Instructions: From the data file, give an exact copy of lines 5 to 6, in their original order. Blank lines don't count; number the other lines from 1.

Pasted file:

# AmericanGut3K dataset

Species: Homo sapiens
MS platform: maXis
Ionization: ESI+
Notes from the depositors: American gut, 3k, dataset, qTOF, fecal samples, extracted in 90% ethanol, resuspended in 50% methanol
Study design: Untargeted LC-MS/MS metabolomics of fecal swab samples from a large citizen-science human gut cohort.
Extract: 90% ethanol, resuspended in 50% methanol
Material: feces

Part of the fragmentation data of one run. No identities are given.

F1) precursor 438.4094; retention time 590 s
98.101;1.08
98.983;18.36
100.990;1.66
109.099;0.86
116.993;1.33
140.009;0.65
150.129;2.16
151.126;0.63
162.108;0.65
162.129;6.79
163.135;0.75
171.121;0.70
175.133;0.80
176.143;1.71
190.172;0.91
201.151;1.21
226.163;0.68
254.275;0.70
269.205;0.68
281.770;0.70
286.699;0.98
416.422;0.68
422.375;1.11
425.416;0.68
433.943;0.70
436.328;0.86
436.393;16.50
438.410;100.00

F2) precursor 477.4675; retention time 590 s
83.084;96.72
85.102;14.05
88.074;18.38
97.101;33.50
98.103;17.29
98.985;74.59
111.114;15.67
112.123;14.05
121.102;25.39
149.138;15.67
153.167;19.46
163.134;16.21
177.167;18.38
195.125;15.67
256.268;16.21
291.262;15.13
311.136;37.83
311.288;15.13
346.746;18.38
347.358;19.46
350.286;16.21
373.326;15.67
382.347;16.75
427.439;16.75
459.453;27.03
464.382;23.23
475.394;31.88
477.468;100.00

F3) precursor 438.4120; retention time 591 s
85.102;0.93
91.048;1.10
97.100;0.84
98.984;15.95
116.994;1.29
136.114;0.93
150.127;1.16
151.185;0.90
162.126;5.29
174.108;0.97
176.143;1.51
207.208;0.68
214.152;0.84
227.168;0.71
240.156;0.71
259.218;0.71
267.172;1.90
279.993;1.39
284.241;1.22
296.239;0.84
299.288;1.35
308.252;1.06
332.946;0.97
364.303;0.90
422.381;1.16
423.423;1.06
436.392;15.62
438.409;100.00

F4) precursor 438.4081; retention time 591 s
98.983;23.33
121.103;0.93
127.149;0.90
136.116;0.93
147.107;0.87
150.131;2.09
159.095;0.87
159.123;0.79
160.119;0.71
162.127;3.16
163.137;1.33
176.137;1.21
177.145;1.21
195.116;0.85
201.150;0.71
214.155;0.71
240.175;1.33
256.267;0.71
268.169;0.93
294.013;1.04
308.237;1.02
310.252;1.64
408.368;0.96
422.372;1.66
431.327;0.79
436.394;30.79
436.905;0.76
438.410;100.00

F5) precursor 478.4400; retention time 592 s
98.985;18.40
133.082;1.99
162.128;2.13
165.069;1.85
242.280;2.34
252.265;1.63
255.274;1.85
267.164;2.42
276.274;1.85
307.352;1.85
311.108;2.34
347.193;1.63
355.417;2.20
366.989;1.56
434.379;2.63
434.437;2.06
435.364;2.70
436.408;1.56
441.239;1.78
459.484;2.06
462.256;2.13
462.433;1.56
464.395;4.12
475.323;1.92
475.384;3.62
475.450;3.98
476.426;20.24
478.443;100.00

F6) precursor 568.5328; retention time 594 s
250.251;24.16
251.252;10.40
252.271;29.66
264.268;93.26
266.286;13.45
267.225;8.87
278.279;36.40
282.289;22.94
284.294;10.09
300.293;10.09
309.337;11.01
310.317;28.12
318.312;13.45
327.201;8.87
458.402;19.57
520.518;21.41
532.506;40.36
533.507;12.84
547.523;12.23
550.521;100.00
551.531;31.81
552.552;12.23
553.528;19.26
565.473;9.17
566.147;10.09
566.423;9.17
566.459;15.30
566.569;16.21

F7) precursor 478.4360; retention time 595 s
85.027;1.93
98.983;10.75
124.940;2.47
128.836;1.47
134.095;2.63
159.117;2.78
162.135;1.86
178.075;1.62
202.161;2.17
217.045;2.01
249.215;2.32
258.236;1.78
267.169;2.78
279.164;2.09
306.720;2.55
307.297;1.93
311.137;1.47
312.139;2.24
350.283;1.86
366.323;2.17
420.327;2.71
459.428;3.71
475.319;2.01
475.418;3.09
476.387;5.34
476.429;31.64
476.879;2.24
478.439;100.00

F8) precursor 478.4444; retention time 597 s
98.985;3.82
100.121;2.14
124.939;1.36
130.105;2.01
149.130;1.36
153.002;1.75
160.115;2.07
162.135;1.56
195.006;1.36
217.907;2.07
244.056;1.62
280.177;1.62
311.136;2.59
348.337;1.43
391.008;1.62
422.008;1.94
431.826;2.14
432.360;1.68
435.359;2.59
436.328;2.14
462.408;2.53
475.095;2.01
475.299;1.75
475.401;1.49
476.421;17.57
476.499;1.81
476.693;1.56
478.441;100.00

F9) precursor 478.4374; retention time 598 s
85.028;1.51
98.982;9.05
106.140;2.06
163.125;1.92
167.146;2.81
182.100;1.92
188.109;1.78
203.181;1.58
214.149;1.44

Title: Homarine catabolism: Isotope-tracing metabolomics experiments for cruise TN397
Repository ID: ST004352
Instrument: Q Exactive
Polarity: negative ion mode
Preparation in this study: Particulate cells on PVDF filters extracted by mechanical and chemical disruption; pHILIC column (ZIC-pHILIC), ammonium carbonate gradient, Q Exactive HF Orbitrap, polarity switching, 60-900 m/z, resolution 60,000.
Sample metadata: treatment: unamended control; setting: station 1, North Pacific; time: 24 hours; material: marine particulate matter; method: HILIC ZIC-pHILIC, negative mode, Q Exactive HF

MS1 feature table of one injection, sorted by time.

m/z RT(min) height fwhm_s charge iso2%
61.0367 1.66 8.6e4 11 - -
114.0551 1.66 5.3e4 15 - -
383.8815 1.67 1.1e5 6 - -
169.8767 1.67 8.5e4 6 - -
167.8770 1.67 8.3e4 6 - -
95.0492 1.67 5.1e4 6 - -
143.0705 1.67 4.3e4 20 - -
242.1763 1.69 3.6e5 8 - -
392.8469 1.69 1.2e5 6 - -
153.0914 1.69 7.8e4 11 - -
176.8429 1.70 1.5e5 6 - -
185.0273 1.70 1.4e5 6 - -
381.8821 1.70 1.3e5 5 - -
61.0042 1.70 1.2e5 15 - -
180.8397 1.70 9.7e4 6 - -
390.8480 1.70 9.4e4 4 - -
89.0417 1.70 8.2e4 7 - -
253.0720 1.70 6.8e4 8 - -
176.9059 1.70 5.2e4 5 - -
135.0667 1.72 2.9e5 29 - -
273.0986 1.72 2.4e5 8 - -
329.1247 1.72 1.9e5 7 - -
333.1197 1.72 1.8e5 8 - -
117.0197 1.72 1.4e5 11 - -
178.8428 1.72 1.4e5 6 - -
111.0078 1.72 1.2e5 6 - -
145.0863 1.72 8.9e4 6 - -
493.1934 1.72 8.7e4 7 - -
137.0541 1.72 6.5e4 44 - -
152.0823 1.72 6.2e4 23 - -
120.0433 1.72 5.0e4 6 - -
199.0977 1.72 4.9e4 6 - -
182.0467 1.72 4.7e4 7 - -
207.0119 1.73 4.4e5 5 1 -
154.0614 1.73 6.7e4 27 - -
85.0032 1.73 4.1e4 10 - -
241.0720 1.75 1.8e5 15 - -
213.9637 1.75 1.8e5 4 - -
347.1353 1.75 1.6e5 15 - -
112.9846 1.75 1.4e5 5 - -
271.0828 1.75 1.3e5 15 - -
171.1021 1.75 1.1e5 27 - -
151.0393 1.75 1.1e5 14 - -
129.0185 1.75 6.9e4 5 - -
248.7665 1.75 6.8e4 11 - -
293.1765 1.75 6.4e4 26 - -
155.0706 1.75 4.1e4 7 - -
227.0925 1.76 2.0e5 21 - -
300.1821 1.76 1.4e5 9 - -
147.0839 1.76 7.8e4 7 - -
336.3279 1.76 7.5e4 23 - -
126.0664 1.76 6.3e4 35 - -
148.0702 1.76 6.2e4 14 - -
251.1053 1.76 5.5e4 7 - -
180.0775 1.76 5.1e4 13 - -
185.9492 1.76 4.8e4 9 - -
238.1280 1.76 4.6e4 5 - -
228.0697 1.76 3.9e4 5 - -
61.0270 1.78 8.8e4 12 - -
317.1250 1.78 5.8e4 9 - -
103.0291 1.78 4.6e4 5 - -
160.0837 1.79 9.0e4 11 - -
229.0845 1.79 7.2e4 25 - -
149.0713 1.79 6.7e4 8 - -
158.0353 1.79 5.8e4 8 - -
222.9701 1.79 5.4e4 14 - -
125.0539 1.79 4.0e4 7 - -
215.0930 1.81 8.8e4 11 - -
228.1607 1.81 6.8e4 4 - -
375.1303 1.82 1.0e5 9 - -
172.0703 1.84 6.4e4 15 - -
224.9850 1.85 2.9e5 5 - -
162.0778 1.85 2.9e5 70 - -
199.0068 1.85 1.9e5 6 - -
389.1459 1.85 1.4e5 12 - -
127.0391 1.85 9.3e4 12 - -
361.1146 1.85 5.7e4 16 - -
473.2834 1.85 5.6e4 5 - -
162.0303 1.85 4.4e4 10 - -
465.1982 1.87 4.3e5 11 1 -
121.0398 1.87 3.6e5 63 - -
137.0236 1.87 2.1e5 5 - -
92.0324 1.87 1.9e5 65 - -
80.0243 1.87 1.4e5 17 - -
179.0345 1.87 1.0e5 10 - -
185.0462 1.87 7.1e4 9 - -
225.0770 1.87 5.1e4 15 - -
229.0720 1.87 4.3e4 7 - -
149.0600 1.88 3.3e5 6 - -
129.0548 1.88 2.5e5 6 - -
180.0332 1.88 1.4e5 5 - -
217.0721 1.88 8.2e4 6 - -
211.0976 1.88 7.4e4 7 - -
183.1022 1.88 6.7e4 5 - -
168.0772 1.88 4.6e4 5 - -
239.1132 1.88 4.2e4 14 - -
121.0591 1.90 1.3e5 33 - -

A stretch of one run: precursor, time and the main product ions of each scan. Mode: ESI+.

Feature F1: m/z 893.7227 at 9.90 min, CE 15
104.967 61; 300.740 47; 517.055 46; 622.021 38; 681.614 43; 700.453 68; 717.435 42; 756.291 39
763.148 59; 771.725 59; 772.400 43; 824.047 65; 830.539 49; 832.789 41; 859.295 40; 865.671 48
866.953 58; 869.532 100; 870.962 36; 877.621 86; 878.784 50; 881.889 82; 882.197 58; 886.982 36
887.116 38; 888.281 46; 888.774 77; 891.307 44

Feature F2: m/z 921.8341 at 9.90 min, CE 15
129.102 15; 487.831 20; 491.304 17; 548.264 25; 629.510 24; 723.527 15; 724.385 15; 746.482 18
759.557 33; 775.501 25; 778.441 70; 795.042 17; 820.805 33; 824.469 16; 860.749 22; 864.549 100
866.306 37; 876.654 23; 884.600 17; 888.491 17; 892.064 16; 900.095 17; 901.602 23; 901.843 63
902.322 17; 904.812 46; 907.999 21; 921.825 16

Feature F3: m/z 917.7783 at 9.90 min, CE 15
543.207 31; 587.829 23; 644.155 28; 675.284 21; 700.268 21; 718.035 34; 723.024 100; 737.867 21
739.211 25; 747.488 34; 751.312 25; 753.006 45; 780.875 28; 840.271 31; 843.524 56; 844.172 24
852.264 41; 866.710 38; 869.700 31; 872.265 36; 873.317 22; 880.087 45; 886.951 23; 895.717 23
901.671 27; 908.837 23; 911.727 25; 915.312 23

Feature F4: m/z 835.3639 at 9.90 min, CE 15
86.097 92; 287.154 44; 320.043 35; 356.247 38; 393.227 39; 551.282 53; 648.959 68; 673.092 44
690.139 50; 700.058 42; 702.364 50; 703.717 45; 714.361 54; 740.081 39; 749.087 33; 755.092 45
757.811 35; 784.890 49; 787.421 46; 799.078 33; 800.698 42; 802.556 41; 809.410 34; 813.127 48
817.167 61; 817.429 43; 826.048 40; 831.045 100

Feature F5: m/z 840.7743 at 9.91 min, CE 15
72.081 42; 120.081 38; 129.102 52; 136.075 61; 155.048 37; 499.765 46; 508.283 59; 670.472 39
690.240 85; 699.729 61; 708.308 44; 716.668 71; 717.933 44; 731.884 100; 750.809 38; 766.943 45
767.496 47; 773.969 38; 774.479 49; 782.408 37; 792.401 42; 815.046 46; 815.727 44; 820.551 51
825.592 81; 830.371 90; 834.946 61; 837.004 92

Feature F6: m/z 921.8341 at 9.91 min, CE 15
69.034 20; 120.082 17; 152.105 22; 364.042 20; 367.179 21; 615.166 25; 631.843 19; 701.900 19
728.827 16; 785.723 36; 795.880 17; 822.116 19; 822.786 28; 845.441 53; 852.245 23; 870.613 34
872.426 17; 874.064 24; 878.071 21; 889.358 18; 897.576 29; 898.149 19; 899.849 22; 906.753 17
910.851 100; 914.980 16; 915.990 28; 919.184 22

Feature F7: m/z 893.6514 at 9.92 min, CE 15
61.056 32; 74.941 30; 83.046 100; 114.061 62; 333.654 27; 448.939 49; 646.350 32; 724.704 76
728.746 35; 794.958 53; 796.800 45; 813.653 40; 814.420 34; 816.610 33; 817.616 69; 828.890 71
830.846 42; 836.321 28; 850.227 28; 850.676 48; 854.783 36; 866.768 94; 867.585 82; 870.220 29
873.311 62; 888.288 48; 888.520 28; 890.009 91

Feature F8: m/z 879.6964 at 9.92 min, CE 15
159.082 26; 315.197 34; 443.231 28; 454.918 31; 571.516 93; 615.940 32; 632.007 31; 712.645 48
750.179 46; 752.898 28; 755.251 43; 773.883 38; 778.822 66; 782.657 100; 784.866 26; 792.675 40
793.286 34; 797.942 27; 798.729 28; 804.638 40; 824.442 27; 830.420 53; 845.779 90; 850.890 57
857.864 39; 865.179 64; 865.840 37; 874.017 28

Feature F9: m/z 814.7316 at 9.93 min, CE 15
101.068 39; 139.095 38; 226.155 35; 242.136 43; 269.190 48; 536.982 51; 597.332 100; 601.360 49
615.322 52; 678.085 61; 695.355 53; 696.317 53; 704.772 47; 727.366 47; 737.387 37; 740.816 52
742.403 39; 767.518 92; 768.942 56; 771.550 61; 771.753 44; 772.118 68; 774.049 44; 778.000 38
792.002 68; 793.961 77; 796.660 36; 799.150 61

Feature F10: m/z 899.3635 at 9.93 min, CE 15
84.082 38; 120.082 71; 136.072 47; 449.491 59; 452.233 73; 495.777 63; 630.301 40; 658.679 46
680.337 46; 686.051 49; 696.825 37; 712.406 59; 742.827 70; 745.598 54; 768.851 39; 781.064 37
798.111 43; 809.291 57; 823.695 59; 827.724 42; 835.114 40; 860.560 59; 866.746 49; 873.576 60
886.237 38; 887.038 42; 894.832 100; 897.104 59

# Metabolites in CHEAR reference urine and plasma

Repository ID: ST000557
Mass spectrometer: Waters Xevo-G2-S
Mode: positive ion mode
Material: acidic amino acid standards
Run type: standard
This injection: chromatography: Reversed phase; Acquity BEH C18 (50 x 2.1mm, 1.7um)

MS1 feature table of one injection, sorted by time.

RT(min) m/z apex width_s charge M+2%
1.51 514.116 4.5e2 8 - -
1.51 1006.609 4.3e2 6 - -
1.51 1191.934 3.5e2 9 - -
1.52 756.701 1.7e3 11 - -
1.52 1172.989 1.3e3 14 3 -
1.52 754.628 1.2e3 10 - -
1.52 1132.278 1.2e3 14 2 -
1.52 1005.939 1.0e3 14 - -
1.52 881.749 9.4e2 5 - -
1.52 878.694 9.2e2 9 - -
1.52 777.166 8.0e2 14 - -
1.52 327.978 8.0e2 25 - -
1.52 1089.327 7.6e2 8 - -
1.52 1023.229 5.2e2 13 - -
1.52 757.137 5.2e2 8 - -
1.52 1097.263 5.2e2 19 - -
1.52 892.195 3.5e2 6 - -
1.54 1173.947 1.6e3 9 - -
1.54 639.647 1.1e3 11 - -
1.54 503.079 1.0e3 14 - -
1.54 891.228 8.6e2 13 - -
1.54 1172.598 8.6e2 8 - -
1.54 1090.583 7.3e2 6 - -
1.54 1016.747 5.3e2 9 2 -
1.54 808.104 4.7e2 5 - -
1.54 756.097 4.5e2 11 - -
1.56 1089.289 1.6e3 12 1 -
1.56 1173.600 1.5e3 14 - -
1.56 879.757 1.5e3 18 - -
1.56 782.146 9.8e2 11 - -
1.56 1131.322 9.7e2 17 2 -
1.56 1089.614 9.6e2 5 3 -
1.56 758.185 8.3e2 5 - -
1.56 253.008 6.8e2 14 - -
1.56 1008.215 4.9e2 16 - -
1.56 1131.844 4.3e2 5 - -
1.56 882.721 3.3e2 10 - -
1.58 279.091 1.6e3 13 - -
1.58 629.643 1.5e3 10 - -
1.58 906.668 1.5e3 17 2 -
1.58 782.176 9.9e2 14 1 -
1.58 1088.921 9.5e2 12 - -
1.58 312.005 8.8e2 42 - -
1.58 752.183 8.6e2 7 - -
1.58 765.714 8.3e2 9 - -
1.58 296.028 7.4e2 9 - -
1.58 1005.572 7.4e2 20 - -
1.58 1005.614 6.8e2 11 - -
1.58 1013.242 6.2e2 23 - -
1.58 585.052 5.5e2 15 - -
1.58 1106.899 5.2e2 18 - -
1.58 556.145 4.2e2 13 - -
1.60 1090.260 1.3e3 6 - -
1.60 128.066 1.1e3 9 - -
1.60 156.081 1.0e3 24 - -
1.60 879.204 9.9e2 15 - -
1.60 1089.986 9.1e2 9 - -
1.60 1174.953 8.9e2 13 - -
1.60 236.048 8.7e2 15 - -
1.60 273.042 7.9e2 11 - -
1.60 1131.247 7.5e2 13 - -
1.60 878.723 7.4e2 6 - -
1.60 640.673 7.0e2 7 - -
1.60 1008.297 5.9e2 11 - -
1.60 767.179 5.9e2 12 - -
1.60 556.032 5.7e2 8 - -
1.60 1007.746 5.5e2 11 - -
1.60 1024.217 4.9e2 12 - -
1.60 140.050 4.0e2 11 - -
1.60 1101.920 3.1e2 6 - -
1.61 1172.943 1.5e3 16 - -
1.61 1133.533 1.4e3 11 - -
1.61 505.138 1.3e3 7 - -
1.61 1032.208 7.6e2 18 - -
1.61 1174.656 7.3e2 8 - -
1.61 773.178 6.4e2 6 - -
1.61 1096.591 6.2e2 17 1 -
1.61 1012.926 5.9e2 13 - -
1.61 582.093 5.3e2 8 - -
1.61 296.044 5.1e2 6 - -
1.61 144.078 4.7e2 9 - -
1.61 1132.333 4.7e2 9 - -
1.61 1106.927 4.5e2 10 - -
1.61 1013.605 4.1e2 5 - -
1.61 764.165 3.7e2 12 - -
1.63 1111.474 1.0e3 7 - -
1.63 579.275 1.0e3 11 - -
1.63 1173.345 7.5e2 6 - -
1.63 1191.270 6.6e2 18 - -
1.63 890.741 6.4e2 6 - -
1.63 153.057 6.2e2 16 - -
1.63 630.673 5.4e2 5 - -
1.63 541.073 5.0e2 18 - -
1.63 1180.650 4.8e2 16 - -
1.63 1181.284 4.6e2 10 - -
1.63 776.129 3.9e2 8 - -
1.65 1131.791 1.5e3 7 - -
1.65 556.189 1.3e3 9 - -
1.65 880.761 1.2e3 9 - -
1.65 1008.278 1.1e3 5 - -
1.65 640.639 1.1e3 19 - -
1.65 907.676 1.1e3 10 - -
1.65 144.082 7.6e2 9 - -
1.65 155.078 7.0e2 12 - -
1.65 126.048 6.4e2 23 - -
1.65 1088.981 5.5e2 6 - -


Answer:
Notes from the depositors: American gut, 3k, dataset, qTOF, fecal samples, extracted in 90% ethanol, resuspended in 50% methanol
Study design: Untargeted LC-MS/MS metabolomics of fecal swab samples from a large citizen-science human gut cohort.